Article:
Between 25 and 30 students are currently enrolled at Cumberland Academy, better known as the "alternative school." The events that placed each of them there are varied. As Andrea Harrison, the school's therapeutic counselor, explains it, there is "no typical alternative school student."
Many of Cumberland's attendees are there at a parent's request, but they are mostly referrals from other schools. For whatever reason, these children weren't successful at their home school, said Harrison.
There has been a stigma attached to alternative schools in some people's minds, according to Harrison. She and Administrator Maryann Reed are struggling to get past that. "Once people come in and see, they understand," Harrison said.
Students may end up in an alternative school due to a pregnancy or expulsion from a regular public school. However, some have medical problems that cause them to miss an abnormally high number of days. Foreign students who do not speak English well can receive more personalized ESL (English Second Language) training in an alternative school setting.
The majority of the children have transferred from Northview High School, North Clay Middle School and Clay City Junior/Senior High, but they are accepted from outside the corporation as well.
Not all students fit easily into the public school system. Cumberland Academy, and schools like it, provide "an alternative way of teaching," in Harrison's words. She describes the approach as being "very individualized," which allows the staff and their rules to be "more flexible to accommodate certain circumstances."
For example, Reed says Cumberland's more lenient attendance policy allows more freedom with doctor's appointments. She also notes that the facility's low student-teacher ratio makes it possible to deal with all the students' needs on a personal basis.
And, Harrison says they do so on a very comprehensive level.
Rather than concentrating solely on academics, Harrison and her co-workers are "very closely related with every aspect of the student" including their emotions and behavior.
Besides doing regular school work, the Academy's students do community service projects and go on field trips.
"We try to be a link to the outside world," Harrison explained.
Reed said Cumberland Academy is "more of a satellite" than a school.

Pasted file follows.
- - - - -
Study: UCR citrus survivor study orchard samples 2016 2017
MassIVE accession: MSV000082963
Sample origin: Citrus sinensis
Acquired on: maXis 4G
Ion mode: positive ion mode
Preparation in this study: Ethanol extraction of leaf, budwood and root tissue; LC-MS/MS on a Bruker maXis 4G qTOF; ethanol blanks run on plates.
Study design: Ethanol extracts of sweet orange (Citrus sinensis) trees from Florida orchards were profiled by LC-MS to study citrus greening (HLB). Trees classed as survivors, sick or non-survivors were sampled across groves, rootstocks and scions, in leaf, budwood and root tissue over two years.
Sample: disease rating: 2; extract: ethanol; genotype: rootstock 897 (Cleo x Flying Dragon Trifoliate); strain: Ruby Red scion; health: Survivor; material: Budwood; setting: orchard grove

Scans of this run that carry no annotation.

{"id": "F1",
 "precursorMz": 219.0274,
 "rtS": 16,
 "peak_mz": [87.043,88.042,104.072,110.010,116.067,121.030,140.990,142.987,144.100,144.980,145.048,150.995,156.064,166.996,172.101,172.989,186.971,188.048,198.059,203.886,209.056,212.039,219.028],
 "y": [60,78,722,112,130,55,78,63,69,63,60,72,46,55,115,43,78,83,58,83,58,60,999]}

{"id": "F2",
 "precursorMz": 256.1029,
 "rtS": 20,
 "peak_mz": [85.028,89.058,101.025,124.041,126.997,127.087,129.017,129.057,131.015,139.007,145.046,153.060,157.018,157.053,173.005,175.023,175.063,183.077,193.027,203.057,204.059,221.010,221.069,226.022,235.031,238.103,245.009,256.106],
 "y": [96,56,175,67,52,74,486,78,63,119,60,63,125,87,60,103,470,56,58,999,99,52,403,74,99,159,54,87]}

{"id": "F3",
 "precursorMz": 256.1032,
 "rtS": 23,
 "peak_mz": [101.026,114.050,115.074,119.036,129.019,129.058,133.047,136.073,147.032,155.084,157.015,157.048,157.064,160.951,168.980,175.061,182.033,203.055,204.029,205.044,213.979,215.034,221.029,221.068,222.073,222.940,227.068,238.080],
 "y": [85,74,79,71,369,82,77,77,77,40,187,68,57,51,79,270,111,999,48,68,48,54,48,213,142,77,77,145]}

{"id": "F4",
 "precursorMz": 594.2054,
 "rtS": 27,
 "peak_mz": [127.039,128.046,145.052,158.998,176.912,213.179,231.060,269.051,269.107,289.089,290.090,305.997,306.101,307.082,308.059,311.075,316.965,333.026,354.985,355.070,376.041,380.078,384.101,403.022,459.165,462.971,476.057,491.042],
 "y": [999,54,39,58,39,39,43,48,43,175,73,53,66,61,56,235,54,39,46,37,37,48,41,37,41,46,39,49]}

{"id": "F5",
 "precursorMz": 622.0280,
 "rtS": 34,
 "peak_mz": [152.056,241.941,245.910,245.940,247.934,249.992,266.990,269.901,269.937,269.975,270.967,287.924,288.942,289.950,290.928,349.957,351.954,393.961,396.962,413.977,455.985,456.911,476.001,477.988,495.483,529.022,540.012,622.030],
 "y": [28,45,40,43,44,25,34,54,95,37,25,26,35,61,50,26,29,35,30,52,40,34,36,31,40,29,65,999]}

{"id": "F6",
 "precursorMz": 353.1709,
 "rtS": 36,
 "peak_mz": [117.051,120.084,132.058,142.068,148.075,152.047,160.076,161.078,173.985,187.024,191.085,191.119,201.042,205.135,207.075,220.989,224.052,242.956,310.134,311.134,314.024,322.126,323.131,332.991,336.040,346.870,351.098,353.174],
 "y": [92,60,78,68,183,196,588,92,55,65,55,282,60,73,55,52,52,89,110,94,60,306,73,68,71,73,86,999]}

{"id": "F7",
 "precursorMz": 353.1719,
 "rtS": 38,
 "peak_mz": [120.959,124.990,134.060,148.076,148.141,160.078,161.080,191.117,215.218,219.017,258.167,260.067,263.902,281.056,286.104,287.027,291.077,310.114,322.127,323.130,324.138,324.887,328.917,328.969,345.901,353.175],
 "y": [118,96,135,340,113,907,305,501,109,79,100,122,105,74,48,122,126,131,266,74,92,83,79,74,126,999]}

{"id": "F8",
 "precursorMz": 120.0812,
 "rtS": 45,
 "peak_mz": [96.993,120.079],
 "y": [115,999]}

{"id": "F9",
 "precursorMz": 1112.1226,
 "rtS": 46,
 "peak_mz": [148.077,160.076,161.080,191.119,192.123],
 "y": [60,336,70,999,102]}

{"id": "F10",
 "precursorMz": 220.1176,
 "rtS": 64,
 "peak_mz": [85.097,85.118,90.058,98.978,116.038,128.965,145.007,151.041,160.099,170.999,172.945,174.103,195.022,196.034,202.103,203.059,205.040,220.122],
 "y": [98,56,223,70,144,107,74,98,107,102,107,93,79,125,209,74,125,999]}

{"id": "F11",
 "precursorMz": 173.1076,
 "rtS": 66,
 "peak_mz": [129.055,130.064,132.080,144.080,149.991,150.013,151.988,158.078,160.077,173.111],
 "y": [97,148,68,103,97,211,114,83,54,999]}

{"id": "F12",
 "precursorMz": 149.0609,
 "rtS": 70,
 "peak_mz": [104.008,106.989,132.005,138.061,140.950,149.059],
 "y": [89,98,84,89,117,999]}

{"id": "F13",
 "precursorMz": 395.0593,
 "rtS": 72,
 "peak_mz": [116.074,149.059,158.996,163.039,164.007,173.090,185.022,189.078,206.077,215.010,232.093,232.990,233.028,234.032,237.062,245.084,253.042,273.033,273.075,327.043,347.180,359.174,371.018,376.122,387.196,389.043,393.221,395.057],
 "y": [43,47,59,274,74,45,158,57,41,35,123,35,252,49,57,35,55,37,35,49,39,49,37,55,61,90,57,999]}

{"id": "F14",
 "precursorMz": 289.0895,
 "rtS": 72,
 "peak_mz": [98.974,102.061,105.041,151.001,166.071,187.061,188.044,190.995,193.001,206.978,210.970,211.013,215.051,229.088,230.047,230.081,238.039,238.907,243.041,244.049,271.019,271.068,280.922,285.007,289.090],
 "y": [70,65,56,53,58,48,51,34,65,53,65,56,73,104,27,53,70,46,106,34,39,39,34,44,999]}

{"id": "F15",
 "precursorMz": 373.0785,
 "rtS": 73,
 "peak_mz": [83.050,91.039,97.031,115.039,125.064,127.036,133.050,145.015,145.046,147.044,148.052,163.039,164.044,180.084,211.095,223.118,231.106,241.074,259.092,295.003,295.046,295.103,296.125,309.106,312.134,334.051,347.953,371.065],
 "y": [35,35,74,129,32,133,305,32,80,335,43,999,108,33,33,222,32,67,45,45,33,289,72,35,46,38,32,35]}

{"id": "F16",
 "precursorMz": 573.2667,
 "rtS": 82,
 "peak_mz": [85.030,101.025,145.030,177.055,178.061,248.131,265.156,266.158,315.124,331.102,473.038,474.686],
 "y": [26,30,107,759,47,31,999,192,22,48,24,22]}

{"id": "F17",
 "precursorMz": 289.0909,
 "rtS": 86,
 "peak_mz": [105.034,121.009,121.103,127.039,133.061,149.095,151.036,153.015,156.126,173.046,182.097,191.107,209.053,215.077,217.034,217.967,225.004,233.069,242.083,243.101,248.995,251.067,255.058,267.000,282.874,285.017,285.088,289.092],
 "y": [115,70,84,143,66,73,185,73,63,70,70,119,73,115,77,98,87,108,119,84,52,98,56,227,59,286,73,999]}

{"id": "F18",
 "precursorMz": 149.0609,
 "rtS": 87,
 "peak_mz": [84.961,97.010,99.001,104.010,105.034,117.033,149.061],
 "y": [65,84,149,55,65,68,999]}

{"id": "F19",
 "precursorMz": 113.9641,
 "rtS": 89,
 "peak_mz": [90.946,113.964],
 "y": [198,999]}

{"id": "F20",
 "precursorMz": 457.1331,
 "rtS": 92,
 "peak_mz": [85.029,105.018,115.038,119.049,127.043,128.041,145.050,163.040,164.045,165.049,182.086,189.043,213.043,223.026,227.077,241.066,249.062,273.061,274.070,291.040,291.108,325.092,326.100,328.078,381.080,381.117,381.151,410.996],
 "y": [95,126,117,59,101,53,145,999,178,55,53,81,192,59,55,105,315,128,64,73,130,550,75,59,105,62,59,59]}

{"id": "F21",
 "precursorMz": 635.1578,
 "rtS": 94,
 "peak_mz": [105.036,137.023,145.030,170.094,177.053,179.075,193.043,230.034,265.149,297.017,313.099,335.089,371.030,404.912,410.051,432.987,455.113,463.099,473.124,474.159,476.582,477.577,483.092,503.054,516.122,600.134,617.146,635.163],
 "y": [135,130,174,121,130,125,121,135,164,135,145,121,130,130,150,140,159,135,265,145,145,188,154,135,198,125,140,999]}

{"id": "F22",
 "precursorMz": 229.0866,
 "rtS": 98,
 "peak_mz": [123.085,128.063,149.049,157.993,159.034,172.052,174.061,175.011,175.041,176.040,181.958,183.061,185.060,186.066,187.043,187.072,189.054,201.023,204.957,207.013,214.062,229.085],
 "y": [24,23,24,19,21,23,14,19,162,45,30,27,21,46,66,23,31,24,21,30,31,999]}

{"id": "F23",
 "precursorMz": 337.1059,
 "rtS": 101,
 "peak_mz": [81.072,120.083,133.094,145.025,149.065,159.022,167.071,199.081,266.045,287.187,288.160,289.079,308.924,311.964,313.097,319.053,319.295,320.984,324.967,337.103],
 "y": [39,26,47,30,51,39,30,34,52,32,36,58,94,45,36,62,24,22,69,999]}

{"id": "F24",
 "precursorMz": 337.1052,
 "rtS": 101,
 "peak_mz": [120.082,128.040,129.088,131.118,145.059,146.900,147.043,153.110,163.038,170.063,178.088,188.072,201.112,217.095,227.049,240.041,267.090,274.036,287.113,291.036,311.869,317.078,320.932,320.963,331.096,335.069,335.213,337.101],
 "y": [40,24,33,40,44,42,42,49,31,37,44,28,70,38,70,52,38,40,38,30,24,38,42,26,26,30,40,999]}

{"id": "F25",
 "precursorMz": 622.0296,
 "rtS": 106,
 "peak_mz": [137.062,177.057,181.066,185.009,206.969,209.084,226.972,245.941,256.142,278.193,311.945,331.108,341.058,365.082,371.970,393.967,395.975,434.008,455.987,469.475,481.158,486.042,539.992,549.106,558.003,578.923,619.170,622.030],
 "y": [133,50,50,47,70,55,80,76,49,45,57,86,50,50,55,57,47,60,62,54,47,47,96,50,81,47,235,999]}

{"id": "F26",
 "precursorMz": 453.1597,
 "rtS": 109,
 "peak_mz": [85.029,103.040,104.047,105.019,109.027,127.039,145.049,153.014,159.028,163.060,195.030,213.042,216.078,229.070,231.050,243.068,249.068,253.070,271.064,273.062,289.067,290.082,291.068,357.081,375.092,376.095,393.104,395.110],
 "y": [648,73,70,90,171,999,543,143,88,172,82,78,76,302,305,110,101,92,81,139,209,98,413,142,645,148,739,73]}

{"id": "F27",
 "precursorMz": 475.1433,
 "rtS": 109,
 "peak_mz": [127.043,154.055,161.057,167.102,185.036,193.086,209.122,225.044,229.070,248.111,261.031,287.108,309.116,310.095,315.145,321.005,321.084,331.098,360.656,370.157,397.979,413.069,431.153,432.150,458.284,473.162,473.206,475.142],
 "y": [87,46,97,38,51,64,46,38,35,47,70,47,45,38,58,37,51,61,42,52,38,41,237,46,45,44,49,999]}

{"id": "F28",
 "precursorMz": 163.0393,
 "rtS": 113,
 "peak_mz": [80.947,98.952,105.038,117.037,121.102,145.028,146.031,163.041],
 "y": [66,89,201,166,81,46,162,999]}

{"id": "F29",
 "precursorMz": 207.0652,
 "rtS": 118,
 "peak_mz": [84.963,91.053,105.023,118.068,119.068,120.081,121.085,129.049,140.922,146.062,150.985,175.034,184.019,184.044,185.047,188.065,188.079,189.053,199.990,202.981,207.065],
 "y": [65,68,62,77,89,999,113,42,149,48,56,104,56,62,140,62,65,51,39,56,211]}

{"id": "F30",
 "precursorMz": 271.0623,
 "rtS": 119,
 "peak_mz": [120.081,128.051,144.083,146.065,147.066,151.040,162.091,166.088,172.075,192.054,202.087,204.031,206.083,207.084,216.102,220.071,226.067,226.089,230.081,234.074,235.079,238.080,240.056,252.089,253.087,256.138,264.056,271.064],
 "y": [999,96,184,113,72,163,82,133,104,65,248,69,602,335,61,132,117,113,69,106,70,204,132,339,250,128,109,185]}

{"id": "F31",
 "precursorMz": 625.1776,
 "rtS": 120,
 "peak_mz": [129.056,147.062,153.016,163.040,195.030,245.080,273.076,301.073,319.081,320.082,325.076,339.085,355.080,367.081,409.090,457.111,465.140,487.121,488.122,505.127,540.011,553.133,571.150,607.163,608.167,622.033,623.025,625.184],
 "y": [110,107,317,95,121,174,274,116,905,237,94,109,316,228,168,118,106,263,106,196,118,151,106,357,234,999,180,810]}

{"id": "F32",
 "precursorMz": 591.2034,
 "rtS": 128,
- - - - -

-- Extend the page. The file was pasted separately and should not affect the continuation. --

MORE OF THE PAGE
Still, Cumberland's scholars have a full-time school load, although the day is not divided into specific periods as it would be in a more traditional setting, said Harrison. Each teacher is responsible for one group of students, some of whom cross over with other teachers throughout the day.
Also, the work they do is "more self-paced," as Reed puts it. An individual can work on English one day and math the next, or take any other approach they choose. Their assignments are made in advance and they work on their own.
In Harrison's opinion, "the students seem to do well with that. We don't impart instruction because each student's needs are different."
There is a minimal amount of lecture from the teachers, Reed said. For the most part, the teachers, Jennifer Menser, Mark Rambis, Dan Miller and Amanda Sebastian, and instructional assistants, Anita Tilley, Amber Weddle and Tammy Harden, stand by and provide help when it is needed. Harrison works with every student "as needed."
A few of the girls travel by bus to the LEAAP Center in the afternoon, where they participate in the Even Start program. Even Start allows high school and GED students who have children to spend PACT (Parent and Child Together Time) in a supervised setting. LEAAP also provides daycare and preschool services while the parents are in class.
Clay Community Schools has offered alternative school for over seven years, but until last year, it was housed in the Forest Avenue United Methodist Church basement. In January 2003, Reed and her staff, including Administrative Secretary Linda Webster, moved to a new location behind North Clay Middle School.
The new structure, built using money from the CAPE (Community Alliances to Promote Education) grant, also houses the Adult Secondary Credit program.
Although the building does not have the facilities or special equipment needed for certain classes offered at the larger schools, it is far superior to the conditions at the church. Harrison also attributes the community's growing interest in Cumberland to its "higher visibility." Far more parents have shown interest in the program and a few service clubs have provided their support. The Clay County Breakfast Optimists have helped fund field trips.
Local businesses have gotten involved as well. Academy students did all the landscaping around the school under the direction of Cindy Stearley of Vision Quest Landscaping, who was very helpful, Reed said.
Through such activities the teens gain real world experiences and Harrison feels it gives them something to take pride in. Indeed, she sees the students at Cumberland Academy as "very territorial."
"The school has helped a lot of students," she says.